About a year ago my gaming group decided to collaborate on a terrain board to prepare for the release of Frostgrave 2nd Edition. After some back-and-forth in our Slack team, we agreed to build modular tiles using shared standards for certain key geometries and base coat colors. We could consult each other remotely, build in isolation, and then come together with a cohesive result when circumstances allowed.
Knowing we wouldn’t be able to meet for games for maybe a long time, I cherished having a shared project with a big payoff to look forward to. Once we finally got together on my back patio for a socially-distant campaign kickoff, I knew we were onto something wonderful.
As our basic modular tile, we chose 1.5-inch thick XPS foam attached to and cut to fit a 12-inch by 12-inch peel-and-stick floor tile. This proved the right balance for us between cost, consistency, portability, and adaptability.
For color, we shared a gallon of Clark+Kensington Black Chiffon latex house paint for our common gray base coat and used our own individual tubes of raw umber craft paint for brown.
Beyond those few standards, we were each free to make whatever we wanted. We chased our muses far and wide, with beautiful results.
My first tile
I started with a concept for a floating villa that crashed to the ground and toppled over sideways.
One weekend I was stuck inside because my state was on fire, and my house had no electricity. I knew an opportunity when I saw it! I assembled most of my tile that day, and added and refined elements gradually for another week. After a few more enjoyable evenings painting, I had my first tile done.
By then we had five of the nine tiles we would need for a standard Frostgrave game. I started daydreaming of a canal district to build next.
I thought canals would be interesting both visually and tactically, but I struggled to choose a satisfactory design. If I built the canals into the tiles themselves we would be limited where we could place them, and I couldn’t commit to a single canal width.
After mulling it over, I found a solution. I would paint canal water across whole floor tiles, then build free-standing 6-inch by 3-inch blocks to place on top of them wherever we needed. That way, I could use more or fewer blocks to create waterways of different widths. I used a cookie cutter to add arches to about a third of them, to use as bridges and sewer entrances.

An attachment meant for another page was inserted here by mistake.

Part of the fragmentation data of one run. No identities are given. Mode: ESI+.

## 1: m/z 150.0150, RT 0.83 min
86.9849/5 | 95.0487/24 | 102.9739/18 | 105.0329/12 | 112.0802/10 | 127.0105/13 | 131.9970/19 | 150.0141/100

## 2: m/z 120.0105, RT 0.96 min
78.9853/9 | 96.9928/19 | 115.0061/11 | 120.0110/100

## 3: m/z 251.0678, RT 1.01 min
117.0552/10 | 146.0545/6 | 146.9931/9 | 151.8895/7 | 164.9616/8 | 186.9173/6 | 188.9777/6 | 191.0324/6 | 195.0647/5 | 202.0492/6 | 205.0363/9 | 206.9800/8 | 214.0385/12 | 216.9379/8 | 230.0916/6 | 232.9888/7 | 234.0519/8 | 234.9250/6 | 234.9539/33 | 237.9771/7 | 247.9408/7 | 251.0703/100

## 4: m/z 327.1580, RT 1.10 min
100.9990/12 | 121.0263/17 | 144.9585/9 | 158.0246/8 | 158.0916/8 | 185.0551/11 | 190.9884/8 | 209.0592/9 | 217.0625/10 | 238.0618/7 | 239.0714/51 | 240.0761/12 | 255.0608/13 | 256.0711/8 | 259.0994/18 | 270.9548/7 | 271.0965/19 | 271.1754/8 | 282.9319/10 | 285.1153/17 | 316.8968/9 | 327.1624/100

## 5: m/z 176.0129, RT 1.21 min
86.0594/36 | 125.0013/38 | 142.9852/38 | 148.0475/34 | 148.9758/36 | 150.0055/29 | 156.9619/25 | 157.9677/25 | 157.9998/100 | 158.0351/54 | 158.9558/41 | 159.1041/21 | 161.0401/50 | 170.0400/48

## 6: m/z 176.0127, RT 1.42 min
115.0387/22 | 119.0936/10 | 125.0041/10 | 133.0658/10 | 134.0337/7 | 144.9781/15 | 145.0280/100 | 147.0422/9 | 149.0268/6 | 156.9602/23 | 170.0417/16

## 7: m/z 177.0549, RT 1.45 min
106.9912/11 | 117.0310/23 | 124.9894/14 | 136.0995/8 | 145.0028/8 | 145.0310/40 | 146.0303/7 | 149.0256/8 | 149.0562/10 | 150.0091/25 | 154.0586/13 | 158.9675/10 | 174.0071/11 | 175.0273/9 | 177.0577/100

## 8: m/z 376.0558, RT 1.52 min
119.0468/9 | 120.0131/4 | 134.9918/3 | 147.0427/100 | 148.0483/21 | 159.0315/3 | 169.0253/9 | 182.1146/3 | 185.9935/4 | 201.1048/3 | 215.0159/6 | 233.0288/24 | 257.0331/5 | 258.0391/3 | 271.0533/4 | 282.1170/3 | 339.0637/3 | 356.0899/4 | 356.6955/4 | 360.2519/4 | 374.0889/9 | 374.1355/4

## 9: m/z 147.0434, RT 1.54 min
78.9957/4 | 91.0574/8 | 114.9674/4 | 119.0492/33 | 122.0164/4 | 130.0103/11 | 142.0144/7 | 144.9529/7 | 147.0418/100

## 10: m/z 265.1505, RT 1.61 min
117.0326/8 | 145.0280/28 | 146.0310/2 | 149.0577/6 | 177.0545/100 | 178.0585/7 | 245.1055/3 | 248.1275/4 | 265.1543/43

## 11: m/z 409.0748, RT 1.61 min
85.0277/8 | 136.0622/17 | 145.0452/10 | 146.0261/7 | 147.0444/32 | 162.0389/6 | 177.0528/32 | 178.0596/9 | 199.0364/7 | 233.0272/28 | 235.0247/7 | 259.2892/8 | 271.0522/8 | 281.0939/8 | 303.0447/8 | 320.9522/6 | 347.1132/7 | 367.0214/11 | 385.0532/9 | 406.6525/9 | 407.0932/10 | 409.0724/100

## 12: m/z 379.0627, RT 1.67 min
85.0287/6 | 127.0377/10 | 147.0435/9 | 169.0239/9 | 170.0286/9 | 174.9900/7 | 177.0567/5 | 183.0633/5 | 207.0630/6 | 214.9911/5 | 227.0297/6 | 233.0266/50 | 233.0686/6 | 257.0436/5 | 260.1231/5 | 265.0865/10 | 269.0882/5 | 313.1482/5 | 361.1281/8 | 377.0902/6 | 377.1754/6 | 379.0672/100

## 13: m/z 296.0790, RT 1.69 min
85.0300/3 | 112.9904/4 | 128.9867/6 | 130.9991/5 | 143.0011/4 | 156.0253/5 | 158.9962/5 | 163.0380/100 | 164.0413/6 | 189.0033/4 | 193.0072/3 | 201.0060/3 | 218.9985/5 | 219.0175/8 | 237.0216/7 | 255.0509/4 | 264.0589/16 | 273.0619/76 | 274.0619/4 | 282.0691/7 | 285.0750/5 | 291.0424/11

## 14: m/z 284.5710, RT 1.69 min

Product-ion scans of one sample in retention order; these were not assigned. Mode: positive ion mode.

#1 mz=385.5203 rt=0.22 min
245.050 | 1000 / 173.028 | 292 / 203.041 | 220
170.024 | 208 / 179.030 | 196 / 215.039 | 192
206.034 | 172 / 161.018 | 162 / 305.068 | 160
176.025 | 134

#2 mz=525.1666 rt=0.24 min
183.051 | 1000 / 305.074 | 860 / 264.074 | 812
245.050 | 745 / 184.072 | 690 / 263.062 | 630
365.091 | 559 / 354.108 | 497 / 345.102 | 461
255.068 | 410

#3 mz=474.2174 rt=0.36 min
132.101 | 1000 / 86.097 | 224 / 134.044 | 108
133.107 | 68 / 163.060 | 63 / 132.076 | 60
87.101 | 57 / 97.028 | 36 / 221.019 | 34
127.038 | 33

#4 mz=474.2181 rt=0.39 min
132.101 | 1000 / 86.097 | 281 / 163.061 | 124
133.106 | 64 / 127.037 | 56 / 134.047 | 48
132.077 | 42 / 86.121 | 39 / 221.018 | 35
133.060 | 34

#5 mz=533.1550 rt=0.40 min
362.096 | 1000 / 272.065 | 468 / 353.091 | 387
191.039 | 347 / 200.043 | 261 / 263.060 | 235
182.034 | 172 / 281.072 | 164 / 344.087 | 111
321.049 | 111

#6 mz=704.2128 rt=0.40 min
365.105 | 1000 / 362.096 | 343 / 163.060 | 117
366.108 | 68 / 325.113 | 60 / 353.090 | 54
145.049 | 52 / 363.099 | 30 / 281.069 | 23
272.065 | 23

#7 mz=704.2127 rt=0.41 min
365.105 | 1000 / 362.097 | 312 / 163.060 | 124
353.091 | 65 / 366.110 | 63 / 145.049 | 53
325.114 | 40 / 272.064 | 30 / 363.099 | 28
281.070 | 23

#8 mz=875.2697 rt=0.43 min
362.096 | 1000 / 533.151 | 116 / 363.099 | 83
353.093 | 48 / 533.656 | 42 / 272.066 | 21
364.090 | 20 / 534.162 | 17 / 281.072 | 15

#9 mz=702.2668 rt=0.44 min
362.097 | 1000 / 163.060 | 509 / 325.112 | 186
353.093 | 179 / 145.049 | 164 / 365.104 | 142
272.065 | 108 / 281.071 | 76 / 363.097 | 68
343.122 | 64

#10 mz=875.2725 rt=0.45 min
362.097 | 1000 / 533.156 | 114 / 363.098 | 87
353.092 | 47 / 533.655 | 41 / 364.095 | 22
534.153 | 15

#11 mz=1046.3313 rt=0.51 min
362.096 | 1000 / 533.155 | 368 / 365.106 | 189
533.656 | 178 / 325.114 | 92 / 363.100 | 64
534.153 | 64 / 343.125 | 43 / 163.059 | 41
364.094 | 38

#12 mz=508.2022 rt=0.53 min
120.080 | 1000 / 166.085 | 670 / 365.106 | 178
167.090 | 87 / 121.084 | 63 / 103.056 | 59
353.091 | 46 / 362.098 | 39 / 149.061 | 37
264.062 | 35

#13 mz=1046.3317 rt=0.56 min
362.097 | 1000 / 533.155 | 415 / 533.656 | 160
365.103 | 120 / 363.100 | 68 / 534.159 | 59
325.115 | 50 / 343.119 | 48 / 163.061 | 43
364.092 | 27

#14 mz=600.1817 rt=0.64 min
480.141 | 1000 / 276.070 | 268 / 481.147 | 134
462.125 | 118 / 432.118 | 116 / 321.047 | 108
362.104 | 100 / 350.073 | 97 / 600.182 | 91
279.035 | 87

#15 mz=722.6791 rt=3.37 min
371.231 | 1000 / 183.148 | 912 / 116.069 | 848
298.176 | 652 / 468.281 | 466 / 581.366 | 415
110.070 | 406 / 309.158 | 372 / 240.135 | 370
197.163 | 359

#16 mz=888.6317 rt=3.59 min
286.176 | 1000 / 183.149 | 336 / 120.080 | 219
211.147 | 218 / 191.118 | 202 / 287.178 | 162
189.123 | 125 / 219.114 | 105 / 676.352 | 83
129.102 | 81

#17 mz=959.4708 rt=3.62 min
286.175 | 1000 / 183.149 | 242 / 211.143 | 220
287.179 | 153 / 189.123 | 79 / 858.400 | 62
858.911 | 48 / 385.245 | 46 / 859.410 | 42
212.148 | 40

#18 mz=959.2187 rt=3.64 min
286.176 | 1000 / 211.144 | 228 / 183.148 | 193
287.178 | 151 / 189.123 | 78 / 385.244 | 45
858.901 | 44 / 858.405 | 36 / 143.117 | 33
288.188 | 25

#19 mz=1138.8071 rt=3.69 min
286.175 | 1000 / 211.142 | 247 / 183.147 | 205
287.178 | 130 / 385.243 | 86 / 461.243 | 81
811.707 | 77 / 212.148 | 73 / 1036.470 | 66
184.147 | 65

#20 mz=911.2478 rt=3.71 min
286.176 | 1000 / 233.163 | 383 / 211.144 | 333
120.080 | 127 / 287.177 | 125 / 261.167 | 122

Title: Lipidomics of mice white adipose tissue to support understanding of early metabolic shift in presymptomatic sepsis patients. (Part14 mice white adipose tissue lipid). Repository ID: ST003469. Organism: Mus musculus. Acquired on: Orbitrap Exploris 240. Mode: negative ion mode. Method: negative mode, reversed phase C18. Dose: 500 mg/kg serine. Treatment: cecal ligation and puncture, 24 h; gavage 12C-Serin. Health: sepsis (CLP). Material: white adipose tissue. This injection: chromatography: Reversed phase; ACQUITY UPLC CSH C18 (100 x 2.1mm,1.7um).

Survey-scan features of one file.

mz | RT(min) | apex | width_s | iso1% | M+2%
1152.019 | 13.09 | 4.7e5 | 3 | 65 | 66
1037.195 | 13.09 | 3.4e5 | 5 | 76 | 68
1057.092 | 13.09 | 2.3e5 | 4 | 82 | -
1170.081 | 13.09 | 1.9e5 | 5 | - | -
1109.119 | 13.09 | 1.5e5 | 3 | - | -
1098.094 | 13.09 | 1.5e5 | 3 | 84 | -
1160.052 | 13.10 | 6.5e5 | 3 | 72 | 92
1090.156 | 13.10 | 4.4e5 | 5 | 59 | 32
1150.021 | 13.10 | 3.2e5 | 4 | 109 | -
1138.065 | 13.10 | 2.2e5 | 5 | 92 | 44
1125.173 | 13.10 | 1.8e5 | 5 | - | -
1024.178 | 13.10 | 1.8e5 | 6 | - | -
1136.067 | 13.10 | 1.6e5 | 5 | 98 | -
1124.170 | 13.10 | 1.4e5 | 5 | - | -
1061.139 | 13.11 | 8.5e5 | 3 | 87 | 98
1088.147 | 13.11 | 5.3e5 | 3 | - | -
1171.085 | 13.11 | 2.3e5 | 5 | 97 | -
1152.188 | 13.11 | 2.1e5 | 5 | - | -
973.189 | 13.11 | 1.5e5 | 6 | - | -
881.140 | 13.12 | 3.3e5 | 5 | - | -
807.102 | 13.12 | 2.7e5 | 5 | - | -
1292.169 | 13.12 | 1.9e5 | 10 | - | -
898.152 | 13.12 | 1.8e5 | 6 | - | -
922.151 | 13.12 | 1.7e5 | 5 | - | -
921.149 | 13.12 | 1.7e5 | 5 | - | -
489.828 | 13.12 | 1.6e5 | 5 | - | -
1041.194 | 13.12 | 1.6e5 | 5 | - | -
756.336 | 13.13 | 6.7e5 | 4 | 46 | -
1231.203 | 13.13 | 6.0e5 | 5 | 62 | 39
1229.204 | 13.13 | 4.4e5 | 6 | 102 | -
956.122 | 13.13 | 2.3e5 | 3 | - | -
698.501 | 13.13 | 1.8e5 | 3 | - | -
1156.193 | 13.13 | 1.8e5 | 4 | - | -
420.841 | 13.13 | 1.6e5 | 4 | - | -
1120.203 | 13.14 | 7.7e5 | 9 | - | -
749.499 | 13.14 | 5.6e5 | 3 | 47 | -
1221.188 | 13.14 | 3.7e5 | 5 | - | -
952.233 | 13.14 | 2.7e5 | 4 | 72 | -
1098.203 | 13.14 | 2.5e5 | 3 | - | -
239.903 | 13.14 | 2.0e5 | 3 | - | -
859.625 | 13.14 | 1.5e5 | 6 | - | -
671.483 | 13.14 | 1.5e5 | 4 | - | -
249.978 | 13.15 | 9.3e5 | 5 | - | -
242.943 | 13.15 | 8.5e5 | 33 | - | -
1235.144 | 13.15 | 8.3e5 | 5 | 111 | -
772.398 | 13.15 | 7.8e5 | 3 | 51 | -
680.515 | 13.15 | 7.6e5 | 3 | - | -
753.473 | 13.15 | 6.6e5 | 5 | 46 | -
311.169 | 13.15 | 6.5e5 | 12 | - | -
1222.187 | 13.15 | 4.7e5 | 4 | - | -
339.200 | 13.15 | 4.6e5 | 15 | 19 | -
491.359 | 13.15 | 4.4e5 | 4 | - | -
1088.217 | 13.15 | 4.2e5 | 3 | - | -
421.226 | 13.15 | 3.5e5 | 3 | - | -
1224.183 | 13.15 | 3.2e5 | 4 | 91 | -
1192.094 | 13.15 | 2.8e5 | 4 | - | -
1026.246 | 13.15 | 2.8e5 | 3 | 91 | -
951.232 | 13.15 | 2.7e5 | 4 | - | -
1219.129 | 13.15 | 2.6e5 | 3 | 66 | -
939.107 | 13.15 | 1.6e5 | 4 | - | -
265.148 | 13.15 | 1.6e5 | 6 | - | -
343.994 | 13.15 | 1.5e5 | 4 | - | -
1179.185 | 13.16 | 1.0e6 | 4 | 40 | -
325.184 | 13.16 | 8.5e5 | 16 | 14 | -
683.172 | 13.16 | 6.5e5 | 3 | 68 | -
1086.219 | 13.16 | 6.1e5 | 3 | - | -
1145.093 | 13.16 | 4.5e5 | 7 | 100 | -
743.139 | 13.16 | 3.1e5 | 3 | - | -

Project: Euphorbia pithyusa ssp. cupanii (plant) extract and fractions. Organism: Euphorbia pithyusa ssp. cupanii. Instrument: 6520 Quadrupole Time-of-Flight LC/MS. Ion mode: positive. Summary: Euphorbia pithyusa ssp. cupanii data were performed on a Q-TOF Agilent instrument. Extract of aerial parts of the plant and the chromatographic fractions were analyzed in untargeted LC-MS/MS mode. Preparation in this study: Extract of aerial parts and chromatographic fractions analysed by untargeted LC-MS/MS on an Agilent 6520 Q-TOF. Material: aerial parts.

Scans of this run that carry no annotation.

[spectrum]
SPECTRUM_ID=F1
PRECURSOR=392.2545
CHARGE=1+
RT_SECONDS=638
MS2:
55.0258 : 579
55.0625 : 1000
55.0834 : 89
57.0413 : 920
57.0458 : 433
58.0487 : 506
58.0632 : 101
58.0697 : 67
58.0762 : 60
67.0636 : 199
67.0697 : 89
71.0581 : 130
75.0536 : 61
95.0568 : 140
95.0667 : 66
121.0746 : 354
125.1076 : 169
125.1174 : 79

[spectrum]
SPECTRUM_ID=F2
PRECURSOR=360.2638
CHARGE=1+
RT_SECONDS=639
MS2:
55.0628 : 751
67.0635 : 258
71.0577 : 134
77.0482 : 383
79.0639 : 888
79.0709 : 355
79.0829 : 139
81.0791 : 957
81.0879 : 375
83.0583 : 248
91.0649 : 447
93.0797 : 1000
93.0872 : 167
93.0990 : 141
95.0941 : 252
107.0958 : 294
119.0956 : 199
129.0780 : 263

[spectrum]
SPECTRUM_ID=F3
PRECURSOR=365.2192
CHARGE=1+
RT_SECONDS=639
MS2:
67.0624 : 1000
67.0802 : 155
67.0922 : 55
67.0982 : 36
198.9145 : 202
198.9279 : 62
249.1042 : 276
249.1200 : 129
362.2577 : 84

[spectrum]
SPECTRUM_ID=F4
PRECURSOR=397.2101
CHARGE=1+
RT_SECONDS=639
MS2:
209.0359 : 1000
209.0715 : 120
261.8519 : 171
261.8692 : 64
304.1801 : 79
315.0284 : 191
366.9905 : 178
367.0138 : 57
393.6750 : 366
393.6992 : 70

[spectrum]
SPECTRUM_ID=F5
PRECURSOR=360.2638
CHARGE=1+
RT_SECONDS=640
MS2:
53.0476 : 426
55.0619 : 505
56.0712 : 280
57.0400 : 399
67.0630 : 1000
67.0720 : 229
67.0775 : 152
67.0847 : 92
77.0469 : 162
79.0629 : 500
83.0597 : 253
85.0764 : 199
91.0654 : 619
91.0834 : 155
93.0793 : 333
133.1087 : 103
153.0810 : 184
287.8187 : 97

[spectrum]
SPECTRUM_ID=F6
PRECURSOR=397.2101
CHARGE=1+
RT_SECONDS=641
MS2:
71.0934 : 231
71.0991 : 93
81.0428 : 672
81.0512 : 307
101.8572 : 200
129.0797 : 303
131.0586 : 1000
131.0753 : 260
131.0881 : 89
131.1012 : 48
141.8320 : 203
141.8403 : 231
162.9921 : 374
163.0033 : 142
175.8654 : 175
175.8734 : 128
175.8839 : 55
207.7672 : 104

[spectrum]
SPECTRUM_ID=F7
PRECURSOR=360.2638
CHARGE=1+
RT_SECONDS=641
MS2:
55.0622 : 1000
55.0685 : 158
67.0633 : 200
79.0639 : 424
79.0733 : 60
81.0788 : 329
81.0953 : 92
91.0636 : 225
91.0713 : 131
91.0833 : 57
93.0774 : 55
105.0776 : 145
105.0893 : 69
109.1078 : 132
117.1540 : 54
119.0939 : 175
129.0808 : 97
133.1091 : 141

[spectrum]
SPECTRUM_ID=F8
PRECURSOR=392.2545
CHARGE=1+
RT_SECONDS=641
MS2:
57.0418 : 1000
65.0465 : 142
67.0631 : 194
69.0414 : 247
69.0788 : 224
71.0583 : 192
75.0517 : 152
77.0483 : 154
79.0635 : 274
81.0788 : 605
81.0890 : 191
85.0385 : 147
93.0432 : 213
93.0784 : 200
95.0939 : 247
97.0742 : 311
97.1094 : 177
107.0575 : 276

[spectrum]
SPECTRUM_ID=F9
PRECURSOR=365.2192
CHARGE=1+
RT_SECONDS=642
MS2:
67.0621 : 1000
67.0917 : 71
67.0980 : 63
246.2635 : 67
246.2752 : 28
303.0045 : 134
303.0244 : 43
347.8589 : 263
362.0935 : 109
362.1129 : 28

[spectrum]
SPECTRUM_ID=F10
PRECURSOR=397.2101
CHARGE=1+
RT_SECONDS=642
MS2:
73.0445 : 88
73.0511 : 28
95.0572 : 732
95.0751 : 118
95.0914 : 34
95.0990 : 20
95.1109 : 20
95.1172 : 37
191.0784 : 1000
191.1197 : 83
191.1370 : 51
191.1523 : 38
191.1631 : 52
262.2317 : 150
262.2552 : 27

Carving bricks into the sides took many evenings half-listening to sitcoms. After that, I was ready for any shortcuts I could find. Luckily, Comrade Patrick had kindly given me most of a roll of Christmas village vinyl cobblestone streets, which topped all these canal banks in no time. I liked that solution so much, I extended it to a couple full-size 12-inch by 12-inch flat “utility” tiles to support free-standing terrain and fill out our board.
For the canal surface, I bought a few stiffer floor tiles and painted the sticky sides with successive layers of acrylic inks and Mod Podge to build up a sketch of an ancient frozen canal. The flat tiles combine nicely with free standing scenery and with built-in terrain tiles to balance flexibility and playability with visual appeal. Surplus 6-by-3 blocks can even be stacked on the flat tiles to create interesting height variation.
Now that we’re up and running, our scheme can support sporadic incremental additions whenever we feel like making them. I have three more tiles in progress, and a number of supplemental free-standing projects to extend the variety and usefulness of our board. The best part: we have re-entered the virtuous feedback loop where the games we play inform and inspire the terrain projects we undertake. I plan to share more about ongoing and future projects as I go through them.